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24 February 2012

Ast. (P) #5 : Planet Saturn

So, earlier this morning I moved my telescope under the window in my dorm where Saturn appears to be bright and in the angle visible through the window. Windows open, telescope cover open and started to find that object.

Because my telescope is essentially Dobsonian mounted and no tracking motors are installed to the mount, so naturally tracking Saturn becomes a difficulty in high magnifications, this is because planets and other celestial objects will move in the sky due to the rotation of earth (The reason why sun rise and set).

# Explanation of the drift motion in high magnification. Skip this part if you are already familiar with this. #

The bigger the magnification ("zoom" of the object) we use to see the object, the faster the object appears to drift away from view if the telescope did not move to compensate earth's rotation. One might think the rotation of earth is slow, but think of it this way: a pilot is flying in a straight line due north from point A to point B and the distance between each other is far, say, 500 kilometers. Now instead of flying to point B as intended, the pilot accidentally changed the course of flight just one degree to the east. After flying 500 kilometers in the new course, he would realize the airplane is now about 8.7 kilometers off course.

Similarly, the magnification represents "how far we can zoom in" hence in bigger magnification, even slight changes in the angle of view will cause huge difference on where we are looking at in the sky (or planets moving away from view if we did not move the telescope according to the motion of the planets).

#Continue on post#

I used a cheap modified webcam (with lens removed) to take the photos directly from the focusser of the telescope, where the image will form on the detector without any lens - this is called prime focus imaging. As opposed to afocal imaging, this method will help in reducing light loss from the multiple lens system and also vignetting in afocal imaging.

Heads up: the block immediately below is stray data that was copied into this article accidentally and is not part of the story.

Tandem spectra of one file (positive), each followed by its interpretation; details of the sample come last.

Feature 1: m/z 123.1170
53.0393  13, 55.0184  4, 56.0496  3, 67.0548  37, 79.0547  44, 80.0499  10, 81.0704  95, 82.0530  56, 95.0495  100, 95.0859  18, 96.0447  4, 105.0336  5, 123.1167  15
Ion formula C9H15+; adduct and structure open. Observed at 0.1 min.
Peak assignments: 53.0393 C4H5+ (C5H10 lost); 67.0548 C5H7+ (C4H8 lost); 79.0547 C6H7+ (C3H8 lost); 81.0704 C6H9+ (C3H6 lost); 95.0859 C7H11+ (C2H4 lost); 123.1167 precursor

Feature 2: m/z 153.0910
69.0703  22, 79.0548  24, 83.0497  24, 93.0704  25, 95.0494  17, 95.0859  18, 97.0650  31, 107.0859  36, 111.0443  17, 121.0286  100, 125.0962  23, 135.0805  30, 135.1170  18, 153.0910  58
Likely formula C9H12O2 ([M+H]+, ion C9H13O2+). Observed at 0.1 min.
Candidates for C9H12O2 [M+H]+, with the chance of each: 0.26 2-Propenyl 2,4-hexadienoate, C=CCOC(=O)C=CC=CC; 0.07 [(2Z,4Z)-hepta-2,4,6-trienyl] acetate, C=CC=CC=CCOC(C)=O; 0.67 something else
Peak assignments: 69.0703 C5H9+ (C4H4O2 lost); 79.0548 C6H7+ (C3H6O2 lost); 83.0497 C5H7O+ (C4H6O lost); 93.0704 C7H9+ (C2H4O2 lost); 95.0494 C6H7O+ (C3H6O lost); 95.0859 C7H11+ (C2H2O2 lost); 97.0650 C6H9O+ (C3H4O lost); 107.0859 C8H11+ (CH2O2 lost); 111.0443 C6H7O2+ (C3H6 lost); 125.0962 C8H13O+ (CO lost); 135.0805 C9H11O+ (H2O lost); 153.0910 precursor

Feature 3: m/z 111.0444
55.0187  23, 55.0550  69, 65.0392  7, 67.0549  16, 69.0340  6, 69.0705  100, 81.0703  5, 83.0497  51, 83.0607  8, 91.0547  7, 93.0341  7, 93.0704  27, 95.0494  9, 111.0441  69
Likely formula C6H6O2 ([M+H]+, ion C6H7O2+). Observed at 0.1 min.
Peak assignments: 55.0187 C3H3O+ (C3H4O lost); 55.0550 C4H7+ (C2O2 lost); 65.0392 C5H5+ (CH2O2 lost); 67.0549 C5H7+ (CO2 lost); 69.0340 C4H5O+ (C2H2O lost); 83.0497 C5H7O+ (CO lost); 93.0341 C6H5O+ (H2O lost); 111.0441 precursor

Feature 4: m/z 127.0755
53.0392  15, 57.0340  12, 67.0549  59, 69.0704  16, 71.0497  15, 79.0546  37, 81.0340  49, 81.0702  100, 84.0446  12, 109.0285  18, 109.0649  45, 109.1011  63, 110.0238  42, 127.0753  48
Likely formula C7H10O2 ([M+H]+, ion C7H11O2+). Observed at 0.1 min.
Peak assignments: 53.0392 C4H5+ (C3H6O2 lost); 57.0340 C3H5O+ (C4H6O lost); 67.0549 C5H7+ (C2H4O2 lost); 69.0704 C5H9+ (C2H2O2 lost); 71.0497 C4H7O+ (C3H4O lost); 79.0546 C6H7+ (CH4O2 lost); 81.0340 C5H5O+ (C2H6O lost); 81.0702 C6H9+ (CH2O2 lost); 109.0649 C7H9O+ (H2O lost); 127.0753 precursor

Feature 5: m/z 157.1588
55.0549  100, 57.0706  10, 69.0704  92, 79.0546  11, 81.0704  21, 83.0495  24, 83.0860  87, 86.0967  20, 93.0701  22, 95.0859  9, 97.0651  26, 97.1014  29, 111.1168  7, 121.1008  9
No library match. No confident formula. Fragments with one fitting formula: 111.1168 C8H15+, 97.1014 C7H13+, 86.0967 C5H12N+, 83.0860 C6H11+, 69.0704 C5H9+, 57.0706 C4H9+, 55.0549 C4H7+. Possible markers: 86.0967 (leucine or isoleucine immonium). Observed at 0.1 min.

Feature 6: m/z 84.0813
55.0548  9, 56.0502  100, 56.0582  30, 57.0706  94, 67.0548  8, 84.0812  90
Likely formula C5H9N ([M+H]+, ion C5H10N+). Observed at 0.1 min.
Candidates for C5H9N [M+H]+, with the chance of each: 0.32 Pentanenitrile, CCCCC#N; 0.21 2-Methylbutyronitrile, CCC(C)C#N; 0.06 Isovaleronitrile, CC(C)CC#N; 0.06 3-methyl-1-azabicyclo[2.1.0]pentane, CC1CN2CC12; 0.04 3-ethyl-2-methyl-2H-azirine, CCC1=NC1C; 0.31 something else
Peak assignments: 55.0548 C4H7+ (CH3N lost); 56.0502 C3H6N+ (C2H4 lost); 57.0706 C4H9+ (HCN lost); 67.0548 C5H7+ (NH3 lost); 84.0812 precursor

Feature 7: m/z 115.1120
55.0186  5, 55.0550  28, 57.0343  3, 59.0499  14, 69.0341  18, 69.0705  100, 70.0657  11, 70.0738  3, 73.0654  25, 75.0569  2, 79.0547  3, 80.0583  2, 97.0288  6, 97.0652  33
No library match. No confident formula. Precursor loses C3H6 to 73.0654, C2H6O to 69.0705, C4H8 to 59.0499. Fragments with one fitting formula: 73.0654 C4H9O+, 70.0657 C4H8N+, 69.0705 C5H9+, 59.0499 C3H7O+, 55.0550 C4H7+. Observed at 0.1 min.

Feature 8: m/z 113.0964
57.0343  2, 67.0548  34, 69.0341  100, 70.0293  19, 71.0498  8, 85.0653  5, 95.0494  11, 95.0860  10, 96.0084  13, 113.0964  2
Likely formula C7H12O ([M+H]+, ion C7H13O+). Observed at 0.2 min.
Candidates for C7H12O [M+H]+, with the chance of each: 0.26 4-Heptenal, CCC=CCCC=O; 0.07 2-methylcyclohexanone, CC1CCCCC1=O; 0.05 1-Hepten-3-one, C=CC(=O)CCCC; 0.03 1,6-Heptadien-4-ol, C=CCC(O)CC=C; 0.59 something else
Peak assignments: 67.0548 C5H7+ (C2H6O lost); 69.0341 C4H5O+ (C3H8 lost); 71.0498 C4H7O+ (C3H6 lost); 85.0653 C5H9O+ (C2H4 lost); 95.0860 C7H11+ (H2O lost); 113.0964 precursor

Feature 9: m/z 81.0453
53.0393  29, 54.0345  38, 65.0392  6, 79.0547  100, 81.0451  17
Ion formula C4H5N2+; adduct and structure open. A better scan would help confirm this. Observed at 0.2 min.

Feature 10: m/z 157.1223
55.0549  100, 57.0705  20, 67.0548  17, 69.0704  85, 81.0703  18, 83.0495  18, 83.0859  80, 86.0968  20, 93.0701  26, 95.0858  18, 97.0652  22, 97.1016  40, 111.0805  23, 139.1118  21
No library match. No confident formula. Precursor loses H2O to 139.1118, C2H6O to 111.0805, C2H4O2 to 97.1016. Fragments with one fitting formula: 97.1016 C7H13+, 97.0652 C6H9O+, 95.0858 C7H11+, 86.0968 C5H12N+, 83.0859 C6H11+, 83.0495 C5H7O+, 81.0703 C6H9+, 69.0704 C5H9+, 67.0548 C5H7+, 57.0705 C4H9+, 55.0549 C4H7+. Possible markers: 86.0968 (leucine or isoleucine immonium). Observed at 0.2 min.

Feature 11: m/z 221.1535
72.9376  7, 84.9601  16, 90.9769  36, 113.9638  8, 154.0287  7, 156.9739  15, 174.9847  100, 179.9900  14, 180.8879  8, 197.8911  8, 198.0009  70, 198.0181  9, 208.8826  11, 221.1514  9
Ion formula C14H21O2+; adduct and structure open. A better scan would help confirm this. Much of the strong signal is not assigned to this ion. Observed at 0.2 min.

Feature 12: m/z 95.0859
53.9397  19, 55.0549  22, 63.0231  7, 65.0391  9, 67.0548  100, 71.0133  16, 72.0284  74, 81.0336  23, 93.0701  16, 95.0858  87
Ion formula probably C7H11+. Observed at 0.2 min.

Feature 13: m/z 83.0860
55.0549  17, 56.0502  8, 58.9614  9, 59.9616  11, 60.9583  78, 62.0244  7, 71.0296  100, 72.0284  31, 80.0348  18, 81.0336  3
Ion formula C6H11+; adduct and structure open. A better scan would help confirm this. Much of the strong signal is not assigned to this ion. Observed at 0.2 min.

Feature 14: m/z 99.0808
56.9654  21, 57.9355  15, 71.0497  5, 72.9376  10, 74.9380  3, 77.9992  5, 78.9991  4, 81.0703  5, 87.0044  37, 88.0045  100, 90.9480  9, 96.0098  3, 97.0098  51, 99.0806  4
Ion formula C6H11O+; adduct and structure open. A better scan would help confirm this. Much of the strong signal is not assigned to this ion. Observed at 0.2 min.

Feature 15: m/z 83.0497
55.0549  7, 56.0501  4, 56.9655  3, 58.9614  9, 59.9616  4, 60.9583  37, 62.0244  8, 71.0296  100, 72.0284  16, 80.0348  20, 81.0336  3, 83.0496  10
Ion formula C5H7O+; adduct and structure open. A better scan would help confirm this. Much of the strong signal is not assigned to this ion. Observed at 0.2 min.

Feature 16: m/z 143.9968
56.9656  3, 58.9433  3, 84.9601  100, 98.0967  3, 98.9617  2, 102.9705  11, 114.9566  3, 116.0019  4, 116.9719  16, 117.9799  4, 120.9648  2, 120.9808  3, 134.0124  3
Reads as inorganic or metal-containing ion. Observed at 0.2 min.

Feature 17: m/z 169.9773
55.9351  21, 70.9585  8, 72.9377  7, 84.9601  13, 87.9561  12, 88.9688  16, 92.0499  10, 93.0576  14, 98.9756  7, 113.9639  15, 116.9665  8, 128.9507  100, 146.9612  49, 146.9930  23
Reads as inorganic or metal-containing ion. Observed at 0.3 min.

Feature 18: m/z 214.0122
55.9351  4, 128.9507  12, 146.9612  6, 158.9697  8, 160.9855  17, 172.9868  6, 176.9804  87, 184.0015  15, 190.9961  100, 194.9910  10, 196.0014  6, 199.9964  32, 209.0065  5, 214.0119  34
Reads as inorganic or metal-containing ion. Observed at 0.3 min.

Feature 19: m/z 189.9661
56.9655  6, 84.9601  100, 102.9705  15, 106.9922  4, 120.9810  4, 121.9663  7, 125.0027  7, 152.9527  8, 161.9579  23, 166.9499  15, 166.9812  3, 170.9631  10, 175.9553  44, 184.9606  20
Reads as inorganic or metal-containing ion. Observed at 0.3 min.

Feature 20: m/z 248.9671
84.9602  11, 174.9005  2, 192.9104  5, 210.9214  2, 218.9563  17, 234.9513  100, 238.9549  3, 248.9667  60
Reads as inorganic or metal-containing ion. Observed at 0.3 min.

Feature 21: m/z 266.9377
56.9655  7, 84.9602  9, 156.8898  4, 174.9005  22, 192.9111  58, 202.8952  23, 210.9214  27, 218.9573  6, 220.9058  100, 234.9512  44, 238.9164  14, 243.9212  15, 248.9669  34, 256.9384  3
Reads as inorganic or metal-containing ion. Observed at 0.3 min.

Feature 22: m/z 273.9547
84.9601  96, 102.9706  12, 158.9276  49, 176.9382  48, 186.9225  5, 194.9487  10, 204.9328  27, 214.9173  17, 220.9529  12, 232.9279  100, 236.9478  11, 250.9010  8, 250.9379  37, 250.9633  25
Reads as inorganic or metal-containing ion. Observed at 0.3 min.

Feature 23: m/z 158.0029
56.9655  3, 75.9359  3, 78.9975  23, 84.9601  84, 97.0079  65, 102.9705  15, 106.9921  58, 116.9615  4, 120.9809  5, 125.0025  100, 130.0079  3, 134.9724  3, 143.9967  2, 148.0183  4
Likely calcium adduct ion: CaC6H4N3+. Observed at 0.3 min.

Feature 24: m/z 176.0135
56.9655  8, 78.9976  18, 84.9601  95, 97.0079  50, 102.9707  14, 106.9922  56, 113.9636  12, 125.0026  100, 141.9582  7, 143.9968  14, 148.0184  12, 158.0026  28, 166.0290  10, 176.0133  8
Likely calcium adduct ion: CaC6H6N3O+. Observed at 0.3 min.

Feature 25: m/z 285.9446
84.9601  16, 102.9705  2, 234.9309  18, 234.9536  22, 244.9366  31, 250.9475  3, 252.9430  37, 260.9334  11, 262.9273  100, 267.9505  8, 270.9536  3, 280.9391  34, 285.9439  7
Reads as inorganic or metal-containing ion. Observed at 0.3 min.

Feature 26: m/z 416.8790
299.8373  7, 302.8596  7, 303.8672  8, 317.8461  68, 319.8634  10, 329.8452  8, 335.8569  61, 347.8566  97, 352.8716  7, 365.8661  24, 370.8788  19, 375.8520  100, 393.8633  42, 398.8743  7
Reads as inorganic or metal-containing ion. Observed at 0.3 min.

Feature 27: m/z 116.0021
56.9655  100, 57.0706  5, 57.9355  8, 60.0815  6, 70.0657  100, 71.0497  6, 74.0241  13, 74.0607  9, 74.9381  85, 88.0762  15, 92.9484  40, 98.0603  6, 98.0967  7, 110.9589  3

After some really time consuming search on the planet Saturn (it's difficult to find the object when the image detector of the webcam is about the size of a few grains of coarse salt) I managed to find that planet. After some focusing to get a sharp image (which the motion of focusing actually moves the telescope so slightly it affects the location of the image on the webcam image detector, with the risk of relocating it!) finally allowed the telescope to stay at the spot where planet Saturn can be seen drifting across the webcam view through time.

So I took quite a few sets of photo each time I readjust the telescope to find Saturn. Out of 28 shots, I manage to find ONE with the best image quality. After little contrast adjustment and turning the picture black and white (the original coloured image has a purplish hue which is not Saturn's "true colour", this could due to the quality of the image detector) I finally manage to post this photo up!

In this photo, a few simple features can be seen. It is noted that the planet has a ring (obviously) and the gap between the ring and the planet sphere body can be clearly resolved. The shadow where the sphere castes on the ring can be seen on the right side of the ring and not sure if this is an image artifact or it could be two barely visible cloud bands of Saturn seen on the top hemisphere.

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